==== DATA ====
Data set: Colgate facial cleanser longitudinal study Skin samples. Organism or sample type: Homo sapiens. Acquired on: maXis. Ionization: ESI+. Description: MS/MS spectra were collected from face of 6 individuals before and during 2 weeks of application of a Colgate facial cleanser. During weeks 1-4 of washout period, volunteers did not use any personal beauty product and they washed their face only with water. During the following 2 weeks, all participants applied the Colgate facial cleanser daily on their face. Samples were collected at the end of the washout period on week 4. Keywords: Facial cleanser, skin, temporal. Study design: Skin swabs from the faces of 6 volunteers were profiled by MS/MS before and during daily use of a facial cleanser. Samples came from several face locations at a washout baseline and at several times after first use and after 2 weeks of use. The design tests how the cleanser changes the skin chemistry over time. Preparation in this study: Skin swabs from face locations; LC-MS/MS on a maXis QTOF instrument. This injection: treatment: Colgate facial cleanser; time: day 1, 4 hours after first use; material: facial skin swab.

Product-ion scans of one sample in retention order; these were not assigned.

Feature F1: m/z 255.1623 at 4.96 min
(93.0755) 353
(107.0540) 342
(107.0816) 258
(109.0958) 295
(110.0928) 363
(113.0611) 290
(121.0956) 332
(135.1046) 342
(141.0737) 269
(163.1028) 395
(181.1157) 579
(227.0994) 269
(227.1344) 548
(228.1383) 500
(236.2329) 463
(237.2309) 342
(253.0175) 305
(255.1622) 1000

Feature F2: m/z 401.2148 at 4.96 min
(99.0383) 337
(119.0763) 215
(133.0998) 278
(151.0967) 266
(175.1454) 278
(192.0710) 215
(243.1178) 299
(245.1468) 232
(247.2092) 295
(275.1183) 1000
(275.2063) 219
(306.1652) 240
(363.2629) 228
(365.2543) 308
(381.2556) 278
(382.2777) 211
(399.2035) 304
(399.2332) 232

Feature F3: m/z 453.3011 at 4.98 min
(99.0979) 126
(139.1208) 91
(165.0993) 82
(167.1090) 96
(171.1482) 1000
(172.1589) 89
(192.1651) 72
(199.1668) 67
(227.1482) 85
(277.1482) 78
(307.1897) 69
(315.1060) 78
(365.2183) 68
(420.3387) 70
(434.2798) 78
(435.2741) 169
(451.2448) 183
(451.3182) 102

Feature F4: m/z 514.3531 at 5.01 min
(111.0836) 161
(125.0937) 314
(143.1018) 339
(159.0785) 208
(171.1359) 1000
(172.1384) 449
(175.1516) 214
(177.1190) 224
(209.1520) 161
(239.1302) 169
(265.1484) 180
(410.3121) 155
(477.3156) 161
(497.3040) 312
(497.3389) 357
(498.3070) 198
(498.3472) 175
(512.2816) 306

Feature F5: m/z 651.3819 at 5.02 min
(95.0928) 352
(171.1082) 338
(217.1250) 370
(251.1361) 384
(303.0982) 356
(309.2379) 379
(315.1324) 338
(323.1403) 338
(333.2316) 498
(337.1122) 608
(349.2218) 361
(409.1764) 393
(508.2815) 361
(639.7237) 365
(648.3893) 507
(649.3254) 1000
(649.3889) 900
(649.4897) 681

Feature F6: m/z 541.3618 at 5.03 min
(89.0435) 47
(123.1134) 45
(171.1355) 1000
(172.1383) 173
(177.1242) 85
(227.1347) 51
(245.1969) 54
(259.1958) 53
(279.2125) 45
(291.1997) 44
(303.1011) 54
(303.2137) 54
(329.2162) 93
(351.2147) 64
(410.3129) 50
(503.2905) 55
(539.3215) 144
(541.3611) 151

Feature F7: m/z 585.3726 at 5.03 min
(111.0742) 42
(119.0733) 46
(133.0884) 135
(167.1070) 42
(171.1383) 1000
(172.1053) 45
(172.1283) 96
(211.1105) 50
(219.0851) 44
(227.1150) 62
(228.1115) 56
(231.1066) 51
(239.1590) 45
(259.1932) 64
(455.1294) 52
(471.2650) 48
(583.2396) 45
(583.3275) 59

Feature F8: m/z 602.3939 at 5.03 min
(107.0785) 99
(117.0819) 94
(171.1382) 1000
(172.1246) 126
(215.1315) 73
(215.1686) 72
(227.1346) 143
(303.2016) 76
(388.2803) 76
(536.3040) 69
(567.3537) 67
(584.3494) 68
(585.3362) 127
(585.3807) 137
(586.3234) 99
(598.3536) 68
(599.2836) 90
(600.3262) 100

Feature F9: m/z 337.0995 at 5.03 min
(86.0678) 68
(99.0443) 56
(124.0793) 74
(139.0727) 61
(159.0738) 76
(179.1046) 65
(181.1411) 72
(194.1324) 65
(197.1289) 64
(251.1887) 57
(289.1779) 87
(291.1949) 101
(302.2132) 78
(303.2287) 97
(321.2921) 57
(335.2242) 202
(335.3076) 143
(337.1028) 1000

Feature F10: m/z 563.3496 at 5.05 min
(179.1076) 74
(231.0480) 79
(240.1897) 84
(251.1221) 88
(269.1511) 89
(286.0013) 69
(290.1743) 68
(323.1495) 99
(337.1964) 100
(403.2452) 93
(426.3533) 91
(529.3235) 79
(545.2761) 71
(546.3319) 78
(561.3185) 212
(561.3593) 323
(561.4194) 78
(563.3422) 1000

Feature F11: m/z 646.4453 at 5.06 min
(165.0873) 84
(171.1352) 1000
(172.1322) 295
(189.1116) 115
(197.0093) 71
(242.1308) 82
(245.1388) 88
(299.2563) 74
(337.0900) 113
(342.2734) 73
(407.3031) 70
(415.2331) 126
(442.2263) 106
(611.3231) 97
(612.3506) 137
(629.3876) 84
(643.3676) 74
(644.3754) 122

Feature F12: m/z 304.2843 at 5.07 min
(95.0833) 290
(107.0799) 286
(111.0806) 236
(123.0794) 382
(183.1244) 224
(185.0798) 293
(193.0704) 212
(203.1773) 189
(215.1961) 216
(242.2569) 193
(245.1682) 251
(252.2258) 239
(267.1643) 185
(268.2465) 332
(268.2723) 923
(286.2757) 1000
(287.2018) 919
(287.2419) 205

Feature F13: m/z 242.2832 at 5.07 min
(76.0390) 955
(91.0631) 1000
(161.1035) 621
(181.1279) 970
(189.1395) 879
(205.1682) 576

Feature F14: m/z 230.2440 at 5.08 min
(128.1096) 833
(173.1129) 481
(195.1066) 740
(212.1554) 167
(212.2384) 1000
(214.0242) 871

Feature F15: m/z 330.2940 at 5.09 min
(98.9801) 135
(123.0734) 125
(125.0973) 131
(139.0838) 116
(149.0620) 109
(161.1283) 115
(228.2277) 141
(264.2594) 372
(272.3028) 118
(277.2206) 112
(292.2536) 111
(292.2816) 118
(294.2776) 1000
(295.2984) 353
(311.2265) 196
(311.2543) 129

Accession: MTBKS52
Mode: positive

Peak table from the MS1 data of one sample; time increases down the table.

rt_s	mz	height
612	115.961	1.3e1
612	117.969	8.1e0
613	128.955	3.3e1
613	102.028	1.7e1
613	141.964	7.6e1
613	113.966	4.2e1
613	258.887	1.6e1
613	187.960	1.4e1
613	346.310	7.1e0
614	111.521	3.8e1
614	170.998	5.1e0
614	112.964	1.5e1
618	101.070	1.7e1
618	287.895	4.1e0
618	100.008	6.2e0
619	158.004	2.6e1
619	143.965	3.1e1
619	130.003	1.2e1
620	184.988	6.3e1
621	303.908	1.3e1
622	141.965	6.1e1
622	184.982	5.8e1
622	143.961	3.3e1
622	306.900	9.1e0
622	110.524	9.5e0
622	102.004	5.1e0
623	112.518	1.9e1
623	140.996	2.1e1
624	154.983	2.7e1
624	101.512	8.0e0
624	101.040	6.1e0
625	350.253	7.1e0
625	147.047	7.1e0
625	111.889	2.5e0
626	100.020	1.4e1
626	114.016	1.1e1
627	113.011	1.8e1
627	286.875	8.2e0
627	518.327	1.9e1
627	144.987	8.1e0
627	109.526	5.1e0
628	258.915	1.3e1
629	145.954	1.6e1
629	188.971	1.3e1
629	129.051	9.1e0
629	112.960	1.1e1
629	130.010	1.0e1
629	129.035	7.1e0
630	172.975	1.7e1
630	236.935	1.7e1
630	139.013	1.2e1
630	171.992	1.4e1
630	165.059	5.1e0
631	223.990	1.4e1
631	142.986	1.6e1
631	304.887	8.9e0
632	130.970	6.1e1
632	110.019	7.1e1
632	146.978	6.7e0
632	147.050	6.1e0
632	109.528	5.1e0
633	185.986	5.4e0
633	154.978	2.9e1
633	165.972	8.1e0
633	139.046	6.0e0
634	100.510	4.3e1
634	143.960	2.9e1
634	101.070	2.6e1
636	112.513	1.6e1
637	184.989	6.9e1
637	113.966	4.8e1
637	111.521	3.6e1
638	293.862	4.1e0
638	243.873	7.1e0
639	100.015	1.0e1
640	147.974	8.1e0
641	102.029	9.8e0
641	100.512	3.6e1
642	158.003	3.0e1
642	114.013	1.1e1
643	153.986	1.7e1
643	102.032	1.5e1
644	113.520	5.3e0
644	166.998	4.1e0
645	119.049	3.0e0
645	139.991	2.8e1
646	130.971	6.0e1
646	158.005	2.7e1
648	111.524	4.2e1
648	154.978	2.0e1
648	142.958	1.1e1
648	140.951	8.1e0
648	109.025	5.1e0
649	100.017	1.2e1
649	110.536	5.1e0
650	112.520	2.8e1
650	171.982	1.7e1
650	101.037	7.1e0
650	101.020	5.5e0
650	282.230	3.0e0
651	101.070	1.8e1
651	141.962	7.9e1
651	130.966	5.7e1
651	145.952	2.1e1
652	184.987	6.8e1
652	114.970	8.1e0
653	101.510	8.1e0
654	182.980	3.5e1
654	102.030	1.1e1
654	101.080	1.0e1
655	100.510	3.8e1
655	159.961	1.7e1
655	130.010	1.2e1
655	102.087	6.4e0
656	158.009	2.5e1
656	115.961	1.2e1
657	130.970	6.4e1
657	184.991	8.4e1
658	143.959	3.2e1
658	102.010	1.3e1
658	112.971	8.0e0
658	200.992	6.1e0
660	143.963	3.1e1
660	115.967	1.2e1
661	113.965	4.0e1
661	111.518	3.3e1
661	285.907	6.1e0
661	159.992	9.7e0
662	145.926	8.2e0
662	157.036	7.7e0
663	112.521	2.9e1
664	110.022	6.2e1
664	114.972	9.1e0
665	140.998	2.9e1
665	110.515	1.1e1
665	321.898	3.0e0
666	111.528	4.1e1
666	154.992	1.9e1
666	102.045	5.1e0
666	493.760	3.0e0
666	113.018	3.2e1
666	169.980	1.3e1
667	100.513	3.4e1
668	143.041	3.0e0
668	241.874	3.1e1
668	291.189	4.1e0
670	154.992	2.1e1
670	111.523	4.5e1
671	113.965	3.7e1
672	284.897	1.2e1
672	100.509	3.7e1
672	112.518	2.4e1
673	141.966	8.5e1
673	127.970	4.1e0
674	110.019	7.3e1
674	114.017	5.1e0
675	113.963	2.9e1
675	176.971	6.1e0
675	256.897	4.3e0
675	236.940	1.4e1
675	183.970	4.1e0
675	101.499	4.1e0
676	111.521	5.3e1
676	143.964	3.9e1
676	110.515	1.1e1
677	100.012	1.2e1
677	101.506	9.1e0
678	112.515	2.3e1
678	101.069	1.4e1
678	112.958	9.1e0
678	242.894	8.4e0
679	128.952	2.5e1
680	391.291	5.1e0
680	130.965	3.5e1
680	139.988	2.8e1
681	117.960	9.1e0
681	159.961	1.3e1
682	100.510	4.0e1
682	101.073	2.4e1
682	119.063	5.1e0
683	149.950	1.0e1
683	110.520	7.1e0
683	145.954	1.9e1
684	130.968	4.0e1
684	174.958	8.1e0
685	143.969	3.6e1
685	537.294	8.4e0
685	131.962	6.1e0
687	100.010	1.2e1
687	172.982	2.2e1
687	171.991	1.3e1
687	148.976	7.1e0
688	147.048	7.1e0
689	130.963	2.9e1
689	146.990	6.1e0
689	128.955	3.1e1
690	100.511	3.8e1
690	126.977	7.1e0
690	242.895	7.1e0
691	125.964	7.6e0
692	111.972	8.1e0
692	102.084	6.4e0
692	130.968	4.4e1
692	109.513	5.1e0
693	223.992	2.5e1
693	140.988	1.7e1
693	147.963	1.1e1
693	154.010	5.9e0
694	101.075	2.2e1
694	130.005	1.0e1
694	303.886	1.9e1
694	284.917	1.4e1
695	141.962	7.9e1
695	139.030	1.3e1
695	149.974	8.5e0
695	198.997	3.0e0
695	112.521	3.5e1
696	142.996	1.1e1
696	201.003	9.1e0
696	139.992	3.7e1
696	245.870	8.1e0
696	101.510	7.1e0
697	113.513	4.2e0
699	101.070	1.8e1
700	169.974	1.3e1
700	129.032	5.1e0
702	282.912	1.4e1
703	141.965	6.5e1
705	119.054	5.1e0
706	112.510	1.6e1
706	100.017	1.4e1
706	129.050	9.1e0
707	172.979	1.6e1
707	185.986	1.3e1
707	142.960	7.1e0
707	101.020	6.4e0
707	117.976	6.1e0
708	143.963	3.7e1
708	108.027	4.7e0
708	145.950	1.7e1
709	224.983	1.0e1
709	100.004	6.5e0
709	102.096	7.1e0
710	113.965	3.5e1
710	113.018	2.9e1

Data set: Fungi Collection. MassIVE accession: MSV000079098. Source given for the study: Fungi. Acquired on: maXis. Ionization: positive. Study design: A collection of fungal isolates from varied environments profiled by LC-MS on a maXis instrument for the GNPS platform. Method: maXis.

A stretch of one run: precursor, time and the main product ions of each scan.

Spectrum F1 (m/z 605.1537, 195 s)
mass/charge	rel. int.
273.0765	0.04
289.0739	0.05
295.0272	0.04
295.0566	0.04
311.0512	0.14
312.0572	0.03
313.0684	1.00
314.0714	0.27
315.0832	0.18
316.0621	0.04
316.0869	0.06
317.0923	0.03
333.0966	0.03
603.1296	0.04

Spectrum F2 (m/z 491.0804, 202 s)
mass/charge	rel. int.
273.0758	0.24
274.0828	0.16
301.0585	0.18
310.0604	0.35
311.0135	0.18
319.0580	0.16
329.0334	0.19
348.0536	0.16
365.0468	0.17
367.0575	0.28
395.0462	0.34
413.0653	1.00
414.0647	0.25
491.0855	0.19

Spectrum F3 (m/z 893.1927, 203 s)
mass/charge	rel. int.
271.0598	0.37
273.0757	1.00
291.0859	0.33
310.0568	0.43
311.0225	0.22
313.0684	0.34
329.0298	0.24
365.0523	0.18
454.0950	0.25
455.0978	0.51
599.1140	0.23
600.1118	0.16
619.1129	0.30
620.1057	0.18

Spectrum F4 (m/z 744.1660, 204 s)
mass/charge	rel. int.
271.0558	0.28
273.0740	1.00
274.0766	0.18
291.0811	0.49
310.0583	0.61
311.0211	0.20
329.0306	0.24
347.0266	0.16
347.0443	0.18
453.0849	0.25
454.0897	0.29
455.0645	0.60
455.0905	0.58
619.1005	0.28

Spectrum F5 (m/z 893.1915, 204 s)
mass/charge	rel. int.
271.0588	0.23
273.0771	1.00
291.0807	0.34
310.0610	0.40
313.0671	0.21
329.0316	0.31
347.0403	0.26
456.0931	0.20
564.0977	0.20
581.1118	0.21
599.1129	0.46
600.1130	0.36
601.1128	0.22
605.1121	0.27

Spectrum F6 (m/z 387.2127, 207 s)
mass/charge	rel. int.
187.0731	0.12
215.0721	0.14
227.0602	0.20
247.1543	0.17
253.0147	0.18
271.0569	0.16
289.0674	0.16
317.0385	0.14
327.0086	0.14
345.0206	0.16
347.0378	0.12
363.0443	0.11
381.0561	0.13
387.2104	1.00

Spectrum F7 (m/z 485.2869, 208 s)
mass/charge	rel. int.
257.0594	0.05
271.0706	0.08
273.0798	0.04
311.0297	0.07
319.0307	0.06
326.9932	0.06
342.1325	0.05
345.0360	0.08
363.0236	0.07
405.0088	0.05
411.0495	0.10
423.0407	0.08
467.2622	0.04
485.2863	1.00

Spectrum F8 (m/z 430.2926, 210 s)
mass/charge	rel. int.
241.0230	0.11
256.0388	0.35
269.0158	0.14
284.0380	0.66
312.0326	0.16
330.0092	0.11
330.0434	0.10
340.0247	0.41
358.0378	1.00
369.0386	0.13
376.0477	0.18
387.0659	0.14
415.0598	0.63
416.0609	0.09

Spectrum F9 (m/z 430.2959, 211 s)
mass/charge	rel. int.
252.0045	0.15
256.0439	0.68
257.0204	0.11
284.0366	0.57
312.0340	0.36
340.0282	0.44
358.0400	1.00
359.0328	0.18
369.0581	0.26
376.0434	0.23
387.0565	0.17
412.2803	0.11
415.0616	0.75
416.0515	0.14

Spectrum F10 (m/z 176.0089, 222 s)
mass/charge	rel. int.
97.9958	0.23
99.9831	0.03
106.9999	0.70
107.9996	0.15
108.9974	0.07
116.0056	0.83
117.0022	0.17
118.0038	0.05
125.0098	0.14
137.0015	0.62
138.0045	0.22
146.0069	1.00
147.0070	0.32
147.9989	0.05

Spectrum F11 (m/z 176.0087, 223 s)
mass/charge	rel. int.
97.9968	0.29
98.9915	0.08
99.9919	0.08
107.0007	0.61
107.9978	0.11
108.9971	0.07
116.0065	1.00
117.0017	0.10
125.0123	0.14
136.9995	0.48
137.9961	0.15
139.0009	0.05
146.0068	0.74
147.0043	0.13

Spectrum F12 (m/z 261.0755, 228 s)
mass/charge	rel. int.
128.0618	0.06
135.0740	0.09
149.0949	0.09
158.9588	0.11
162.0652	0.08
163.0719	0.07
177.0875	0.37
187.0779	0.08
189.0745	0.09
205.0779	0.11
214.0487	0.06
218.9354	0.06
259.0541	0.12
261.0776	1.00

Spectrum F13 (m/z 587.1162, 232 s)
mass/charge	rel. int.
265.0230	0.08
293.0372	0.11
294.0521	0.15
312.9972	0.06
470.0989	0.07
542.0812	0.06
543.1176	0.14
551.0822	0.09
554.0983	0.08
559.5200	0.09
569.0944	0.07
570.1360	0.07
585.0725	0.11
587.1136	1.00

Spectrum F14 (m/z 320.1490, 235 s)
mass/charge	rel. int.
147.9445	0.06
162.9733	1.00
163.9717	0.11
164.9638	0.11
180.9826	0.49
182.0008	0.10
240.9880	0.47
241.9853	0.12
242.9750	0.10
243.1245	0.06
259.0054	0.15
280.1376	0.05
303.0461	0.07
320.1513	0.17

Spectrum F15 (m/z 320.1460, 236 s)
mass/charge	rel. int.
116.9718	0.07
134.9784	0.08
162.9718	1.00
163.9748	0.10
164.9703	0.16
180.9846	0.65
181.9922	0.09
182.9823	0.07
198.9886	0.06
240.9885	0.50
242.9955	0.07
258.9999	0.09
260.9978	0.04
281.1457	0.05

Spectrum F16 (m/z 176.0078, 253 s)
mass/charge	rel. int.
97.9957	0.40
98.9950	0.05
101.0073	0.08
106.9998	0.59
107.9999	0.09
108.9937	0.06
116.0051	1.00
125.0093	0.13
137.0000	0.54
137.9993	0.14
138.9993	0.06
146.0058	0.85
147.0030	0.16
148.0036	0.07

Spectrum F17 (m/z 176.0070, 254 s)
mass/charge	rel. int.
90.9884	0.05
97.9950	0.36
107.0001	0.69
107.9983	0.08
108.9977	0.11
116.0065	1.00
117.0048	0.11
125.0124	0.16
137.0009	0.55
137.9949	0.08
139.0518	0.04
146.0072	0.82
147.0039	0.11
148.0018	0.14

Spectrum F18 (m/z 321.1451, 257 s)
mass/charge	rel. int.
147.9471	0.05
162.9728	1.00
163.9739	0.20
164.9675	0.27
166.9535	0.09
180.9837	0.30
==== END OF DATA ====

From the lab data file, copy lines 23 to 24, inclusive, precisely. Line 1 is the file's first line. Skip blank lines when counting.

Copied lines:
(99.0383) 337
(119.0763) 215